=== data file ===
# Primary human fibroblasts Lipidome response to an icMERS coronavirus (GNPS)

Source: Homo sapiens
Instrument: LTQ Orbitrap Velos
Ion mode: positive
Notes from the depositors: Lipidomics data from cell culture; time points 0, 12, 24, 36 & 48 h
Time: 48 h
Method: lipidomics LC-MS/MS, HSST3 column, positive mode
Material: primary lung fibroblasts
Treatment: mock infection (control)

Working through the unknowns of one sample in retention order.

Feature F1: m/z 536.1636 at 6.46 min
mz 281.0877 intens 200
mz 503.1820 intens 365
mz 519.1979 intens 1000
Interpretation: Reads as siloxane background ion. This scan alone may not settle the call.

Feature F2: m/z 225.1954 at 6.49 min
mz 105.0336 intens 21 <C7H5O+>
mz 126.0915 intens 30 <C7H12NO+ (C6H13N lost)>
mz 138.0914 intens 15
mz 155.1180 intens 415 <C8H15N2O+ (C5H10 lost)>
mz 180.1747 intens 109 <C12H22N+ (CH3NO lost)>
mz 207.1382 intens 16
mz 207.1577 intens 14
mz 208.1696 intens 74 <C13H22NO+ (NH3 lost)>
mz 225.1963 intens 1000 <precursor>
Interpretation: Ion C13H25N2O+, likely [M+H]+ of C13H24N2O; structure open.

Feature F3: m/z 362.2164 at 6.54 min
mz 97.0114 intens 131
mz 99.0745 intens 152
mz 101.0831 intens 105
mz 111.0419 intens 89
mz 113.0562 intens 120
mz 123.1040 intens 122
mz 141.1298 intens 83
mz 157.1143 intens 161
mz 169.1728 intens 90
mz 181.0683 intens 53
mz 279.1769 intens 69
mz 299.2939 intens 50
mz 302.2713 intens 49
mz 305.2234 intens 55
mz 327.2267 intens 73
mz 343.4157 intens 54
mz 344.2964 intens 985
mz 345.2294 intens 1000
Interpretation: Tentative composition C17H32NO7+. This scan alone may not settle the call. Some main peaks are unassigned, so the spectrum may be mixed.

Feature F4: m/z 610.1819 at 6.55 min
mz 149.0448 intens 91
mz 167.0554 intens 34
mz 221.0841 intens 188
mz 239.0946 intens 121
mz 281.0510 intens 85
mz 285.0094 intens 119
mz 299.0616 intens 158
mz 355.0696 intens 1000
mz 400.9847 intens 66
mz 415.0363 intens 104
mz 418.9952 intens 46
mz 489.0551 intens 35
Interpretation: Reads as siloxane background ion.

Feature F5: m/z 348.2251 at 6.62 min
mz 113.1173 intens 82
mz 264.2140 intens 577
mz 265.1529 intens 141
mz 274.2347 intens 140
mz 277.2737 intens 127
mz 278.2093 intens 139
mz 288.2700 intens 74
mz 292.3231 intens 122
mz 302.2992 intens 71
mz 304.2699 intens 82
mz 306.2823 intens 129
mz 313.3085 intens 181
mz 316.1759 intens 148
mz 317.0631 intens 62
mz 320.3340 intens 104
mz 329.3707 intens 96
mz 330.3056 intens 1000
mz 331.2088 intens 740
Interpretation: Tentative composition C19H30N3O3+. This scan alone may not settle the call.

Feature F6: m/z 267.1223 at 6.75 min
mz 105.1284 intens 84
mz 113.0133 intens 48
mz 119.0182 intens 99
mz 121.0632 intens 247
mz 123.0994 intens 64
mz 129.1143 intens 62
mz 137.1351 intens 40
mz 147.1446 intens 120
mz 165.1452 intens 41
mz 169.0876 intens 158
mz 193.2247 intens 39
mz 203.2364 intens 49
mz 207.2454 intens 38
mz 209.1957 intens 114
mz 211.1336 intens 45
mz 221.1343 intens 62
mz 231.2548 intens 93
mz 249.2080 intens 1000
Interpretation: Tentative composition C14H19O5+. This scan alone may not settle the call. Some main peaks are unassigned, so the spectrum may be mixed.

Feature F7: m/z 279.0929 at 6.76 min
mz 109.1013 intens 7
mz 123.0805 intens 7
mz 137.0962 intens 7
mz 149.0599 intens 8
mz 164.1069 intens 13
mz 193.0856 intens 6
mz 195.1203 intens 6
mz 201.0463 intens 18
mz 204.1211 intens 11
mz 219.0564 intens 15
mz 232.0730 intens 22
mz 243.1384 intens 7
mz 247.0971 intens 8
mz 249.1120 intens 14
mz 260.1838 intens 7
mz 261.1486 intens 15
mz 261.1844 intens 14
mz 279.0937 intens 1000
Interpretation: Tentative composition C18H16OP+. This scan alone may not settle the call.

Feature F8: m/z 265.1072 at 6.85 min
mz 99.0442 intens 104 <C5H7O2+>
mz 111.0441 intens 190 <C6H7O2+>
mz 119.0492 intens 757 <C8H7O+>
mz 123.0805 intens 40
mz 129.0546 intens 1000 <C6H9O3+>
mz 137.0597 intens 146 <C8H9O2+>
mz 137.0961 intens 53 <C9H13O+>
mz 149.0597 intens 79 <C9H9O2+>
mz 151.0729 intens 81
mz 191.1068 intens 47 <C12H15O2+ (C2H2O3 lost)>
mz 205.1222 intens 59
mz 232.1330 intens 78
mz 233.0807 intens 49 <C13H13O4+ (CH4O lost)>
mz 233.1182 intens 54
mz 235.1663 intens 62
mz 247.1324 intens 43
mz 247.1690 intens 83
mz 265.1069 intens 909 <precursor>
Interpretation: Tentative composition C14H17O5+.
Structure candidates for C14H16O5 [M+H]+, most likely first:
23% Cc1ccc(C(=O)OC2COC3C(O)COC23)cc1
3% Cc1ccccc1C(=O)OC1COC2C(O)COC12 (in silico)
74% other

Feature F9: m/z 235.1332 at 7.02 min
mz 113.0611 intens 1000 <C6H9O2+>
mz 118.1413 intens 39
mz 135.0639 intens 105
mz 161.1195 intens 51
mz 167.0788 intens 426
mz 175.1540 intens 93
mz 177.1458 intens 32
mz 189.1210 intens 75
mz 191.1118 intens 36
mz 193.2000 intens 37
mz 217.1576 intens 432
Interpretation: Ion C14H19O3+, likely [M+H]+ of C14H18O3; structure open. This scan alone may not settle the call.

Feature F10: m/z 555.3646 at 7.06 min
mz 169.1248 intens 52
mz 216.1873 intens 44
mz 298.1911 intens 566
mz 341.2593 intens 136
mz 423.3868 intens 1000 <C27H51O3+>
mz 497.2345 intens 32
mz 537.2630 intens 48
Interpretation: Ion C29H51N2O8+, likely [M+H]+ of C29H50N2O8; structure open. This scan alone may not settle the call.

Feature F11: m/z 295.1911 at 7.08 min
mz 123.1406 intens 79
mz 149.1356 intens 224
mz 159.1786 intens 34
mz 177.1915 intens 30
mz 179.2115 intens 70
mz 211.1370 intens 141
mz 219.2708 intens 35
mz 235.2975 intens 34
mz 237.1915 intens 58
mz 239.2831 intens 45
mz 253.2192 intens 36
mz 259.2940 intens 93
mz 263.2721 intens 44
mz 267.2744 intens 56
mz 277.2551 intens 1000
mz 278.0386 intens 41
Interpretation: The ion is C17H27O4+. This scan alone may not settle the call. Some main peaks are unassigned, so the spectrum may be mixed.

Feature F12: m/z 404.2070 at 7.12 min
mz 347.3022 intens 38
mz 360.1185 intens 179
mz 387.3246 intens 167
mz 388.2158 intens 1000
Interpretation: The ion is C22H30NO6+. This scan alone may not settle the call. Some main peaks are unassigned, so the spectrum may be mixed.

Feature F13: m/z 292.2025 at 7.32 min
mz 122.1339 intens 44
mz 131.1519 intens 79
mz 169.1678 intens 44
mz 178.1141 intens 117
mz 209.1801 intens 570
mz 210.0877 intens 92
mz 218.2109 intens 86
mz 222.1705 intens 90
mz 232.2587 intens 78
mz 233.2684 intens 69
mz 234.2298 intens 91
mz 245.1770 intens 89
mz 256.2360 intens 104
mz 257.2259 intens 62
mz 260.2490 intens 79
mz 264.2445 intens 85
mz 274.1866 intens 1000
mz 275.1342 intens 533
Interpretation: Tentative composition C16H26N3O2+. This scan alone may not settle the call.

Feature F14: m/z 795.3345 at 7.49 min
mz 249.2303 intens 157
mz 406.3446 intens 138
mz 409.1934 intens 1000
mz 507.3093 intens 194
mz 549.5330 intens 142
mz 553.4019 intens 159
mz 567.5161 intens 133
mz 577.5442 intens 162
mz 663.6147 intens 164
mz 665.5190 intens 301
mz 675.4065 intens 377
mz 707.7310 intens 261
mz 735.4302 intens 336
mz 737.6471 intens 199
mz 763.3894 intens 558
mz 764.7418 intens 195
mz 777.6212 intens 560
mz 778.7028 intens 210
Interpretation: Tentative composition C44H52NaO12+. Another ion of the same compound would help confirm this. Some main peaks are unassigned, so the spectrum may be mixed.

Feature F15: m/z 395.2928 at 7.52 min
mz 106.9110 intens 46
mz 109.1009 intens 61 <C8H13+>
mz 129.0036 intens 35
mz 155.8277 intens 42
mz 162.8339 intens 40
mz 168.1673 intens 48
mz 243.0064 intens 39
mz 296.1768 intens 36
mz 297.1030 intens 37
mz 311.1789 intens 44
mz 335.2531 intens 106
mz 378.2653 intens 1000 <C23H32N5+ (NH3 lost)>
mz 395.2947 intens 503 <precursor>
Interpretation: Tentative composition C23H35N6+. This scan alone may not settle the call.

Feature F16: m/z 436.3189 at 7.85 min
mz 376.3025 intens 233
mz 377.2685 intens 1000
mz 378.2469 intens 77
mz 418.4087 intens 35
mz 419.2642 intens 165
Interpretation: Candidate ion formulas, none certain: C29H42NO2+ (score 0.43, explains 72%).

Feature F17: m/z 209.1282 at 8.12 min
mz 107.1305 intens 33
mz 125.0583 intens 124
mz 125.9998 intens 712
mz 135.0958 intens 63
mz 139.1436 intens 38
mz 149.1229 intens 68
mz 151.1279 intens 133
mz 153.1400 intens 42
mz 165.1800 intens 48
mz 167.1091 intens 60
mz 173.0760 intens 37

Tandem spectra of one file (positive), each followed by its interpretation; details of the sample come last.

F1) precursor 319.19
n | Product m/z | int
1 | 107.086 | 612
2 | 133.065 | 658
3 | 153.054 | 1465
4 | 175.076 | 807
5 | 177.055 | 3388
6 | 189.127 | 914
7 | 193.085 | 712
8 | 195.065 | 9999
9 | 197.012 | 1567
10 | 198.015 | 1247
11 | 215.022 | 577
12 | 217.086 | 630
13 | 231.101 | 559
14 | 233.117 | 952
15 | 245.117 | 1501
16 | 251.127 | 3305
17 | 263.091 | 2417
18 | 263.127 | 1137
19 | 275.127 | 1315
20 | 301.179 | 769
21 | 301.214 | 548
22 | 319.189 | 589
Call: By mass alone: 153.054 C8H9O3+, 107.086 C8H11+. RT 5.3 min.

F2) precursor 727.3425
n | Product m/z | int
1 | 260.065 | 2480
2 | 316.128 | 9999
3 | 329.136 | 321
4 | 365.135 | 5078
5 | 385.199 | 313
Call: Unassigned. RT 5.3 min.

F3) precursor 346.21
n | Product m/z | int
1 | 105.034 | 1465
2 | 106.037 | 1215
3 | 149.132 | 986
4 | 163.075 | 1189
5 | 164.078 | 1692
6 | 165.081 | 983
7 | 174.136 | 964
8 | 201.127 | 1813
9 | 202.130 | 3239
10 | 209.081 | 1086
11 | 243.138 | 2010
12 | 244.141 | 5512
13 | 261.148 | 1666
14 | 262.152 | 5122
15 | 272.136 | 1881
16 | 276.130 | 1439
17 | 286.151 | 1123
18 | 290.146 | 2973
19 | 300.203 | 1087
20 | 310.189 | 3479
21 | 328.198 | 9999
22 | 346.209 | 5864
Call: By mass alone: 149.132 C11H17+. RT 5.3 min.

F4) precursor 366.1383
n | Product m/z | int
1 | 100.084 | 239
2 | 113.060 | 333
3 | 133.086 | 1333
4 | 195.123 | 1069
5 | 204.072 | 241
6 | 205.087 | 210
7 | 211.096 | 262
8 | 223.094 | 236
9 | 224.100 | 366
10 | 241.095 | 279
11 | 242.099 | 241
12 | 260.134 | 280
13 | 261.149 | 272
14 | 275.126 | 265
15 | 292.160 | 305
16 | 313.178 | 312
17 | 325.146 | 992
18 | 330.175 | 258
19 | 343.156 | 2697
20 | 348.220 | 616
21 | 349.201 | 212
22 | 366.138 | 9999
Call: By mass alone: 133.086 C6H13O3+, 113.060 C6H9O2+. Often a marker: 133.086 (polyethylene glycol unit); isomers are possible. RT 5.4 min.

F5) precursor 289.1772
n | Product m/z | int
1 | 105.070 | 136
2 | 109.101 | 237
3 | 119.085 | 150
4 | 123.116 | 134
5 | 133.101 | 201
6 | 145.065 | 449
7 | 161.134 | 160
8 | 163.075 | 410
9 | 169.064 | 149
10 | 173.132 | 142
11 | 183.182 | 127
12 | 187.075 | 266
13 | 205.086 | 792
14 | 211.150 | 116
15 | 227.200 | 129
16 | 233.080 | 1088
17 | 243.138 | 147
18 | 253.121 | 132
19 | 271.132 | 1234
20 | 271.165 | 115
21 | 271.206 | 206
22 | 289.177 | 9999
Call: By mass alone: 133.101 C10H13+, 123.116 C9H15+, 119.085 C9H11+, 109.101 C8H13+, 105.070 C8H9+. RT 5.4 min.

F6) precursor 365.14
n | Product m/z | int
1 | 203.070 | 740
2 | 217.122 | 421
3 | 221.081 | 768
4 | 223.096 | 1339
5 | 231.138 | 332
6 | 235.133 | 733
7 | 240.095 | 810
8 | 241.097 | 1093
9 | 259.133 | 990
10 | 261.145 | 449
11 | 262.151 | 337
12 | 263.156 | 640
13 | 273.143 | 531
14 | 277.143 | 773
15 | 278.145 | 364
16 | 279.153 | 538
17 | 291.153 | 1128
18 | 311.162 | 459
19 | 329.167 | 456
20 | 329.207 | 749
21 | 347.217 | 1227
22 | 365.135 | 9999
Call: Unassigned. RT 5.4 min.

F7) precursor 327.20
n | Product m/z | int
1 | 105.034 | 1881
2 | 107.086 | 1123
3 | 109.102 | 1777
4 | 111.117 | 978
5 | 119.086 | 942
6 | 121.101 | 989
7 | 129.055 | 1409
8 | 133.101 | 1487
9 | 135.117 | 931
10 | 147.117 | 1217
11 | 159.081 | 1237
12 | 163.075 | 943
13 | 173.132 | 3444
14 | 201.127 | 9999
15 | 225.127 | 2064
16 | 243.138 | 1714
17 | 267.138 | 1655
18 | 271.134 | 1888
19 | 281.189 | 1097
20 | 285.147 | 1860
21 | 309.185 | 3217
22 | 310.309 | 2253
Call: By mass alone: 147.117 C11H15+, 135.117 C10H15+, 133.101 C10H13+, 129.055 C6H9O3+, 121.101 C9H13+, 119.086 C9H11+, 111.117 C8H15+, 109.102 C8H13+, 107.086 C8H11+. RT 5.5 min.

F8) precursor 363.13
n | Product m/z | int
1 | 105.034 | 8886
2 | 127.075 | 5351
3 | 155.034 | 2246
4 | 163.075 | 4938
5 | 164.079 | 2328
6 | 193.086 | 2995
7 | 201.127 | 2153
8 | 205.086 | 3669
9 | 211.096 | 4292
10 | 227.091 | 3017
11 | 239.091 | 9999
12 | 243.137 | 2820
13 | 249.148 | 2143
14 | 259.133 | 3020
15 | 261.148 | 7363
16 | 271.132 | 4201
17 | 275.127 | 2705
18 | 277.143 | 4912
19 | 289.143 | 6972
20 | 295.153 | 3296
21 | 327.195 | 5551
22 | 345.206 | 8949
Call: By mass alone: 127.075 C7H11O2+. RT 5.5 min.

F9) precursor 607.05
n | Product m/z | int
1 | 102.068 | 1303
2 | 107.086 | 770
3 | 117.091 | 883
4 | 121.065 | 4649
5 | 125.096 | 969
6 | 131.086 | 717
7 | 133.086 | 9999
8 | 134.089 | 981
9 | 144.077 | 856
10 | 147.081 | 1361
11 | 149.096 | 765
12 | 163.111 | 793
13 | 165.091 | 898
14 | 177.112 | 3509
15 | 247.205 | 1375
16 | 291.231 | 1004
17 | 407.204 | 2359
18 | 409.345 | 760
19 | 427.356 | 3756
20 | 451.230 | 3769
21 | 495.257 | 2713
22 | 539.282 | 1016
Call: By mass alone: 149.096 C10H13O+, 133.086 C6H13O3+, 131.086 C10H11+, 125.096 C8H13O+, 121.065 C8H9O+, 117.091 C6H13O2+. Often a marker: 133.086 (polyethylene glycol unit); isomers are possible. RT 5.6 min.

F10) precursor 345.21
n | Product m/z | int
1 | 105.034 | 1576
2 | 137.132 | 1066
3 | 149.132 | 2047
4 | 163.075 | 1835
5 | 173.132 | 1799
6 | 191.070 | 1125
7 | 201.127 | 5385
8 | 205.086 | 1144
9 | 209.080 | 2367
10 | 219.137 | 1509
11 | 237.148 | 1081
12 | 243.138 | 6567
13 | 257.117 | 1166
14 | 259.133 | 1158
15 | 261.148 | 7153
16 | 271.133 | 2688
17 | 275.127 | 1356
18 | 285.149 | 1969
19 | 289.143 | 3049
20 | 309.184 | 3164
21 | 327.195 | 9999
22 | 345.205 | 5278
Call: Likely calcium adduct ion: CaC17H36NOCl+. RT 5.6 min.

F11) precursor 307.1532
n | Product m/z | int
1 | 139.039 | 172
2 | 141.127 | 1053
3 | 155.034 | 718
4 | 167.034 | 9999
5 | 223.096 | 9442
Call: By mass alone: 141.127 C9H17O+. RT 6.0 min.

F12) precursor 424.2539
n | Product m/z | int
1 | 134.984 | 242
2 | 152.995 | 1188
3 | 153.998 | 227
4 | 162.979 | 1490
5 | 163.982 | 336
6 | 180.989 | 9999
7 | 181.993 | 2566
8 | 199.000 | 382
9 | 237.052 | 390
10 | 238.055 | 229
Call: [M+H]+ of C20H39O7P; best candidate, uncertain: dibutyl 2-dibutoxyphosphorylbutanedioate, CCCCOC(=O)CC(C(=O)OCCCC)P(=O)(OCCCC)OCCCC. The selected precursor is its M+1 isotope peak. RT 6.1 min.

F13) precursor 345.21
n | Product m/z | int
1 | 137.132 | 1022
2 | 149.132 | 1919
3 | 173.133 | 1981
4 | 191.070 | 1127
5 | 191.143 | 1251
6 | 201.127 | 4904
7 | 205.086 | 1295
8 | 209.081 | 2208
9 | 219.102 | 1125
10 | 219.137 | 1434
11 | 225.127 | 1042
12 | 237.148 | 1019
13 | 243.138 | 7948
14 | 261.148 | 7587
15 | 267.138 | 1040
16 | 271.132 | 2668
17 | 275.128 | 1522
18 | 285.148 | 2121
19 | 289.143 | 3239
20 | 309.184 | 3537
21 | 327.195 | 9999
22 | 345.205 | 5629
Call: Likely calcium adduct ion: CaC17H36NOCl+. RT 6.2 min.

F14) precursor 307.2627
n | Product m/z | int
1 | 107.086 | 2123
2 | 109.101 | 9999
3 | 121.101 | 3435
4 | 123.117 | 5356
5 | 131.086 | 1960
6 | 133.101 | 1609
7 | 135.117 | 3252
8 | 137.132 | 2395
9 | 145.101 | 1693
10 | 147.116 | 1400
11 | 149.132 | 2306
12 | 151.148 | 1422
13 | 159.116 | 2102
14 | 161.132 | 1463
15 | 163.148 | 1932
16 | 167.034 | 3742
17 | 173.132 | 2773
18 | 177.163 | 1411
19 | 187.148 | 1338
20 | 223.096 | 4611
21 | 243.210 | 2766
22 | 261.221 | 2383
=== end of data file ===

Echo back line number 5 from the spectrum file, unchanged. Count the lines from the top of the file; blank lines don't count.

Notes from the depositors: Lipidomics data from cell culture; time points 0, 12, 24, 36 & 48 h